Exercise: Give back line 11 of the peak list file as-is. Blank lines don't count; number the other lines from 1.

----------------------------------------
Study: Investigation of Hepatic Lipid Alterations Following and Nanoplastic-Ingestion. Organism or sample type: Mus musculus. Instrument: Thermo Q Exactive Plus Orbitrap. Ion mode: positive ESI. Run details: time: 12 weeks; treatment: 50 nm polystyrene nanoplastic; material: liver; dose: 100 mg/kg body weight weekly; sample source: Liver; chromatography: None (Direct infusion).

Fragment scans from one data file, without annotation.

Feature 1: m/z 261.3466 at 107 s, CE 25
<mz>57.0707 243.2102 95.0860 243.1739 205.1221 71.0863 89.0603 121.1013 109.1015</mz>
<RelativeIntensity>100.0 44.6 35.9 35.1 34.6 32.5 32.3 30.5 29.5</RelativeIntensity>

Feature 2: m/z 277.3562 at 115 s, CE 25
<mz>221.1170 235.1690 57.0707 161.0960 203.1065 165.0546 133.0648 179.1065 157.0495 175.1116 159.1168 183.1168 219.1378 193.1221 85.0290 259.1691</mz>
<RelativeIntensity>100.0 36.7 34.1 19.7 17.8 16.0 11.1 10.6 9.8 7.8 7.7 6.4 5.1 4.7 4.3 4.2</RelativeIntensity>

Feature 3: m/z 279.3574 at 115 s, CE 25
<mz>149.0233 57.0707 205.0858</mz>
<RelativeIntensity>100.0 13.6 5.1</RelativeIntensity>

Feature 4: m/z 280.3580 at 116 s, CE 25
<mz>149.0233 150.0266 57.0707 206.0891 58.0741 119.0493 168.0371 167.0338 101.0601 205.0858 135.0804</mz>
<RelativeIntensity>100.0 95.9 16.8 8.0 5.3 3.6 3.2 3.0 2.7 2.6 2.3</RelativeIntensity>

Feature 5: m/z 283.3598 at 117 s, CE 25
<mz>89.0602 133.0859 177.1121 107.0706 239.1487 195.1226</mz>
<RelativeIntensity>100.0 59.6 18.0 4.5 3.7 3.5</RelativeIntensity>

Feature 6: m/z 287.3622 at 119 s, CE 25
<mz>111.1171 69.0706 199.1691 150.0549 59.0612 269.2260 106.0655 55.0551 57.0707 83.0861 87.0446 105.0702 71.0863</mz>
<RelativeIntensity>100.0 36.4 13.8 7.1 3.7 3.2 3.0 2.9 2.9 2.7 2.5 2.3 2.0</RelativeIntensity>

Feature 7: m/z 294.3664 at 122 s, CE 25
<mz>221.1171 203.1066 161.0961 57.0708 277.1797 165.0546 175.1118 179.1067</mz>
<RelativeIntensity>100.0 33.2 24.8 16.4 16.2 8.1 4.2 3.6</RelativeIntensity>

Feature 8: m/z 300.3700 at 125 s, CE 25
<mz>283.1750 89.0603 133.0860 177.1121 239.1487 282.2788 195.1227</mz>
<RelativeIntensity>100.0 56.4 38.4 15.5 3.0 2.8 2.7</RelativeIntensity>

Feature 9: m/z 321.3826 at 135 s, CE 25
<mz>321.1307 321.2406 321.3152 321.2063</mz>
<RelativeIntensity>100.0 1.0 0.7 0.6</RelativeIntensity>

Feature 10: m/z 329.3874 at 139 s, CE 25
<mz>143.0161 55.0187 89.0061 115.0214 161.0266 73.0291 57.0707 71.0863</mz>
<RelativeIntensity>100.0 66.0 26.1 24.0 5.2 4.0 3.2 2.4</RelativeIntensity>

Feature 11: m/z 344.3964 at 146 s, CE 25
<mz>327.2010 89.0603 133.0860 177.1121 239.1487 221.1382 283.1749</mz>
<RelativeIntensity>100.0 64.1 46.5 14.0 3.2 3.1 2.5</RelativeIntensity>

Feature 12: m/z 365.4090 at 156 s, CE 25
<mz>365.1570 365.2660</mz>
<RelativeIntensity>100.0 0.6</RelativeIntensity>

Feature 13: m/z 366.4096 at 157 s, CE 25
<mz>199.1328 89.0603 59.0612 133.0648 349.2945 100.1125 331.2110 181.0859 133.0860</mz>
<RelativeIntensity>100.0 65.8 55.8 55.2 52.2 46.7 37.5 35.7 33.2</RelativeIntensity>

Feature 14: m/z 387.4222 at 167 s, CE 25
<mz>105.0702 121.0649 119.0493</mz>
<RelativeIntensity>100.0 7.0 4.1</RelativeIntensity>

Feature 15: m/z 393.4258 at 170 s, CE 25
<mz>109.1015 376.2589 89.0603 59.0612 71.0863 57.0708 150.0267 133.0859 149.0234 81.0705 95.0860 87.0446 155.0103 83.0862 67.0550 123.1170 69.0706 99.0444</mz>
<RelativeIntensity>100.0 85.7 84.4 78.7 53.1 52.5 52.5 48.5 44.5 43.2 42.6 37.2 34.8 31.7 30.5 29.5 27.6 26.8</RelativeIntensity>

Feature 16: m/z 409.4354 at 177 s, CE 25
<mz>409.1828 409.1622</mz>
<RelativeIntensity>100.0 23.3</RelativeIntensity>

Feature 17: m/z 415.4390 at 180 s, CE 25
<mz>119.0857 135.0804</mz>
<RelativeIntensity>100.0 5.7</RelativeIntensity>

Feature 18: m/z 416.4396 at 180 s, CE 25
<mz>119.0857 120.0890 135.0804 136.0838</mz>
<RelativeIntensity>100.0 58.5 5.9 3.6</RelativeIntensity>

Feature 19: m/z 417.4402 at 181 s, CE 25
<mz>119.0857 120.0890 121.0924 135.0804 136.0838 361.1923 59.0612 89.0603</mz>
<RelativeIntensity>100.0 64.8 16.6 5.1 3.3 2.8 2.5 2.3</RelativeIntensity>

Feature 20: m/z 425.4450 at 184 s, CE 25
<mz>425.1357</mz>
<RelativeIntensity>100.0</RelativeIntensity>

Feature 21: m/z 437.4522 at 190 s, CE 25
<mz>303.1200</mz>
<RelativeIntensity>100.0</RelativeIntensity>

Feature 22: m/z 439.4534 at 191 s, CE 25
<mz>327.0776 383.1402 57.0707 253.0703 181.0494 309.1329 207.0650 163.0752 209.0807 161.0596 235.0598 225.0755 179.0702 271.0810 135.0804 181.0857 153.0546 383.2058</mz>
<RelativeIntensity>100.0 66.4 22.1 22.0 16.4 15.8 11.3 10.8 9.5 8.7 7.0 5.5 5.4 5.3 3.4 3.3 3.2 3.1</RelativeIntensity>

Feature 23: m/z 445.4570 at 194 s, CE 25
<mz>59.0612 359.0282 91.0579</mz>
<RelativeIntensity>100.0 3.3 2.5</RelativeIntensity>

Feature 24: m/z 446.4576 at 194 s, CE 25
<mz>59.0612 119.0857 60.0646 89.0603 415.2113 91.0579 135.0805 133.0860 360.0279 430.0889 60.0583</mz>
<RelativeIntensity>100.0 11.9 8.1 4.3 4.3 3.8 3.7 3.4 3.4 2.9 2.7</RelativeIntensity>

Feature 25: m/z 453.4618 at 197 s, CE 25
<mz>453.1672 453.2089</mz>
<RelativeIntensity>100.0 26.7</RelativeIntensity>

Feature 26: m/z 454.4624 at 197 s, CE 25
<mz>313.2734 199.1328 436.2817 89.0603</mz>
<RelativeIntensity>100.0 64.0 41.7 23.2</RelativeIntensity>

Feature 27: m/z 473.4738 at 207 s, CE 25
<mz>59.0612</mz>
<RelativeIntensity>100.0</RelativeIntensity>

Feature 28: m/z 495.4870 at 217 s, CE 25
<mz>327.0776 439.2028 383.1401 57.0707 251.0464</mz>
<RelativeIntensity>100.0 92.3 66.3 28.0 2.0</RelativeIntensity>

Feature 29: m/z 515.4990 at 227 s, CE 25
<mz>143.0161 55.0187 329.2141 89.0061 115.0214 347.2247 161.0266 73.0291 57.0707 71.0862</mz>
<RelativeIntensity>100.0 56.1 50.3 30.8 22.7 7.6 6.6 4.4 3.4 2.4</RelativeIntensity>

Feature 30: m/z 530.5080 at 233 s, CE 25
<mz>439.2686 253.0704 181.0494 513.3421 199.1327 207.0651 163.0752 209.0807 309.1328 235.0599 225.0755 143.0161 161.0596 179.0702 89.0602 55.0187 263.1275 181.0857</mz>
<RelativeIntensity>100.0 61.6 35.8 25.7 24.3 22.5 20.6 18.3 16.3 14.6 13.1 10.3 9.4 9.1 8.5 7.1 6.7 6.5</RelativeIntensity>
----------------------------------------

<RelativeIntensity>100.0 13.6 5.1</RelativeIntensity>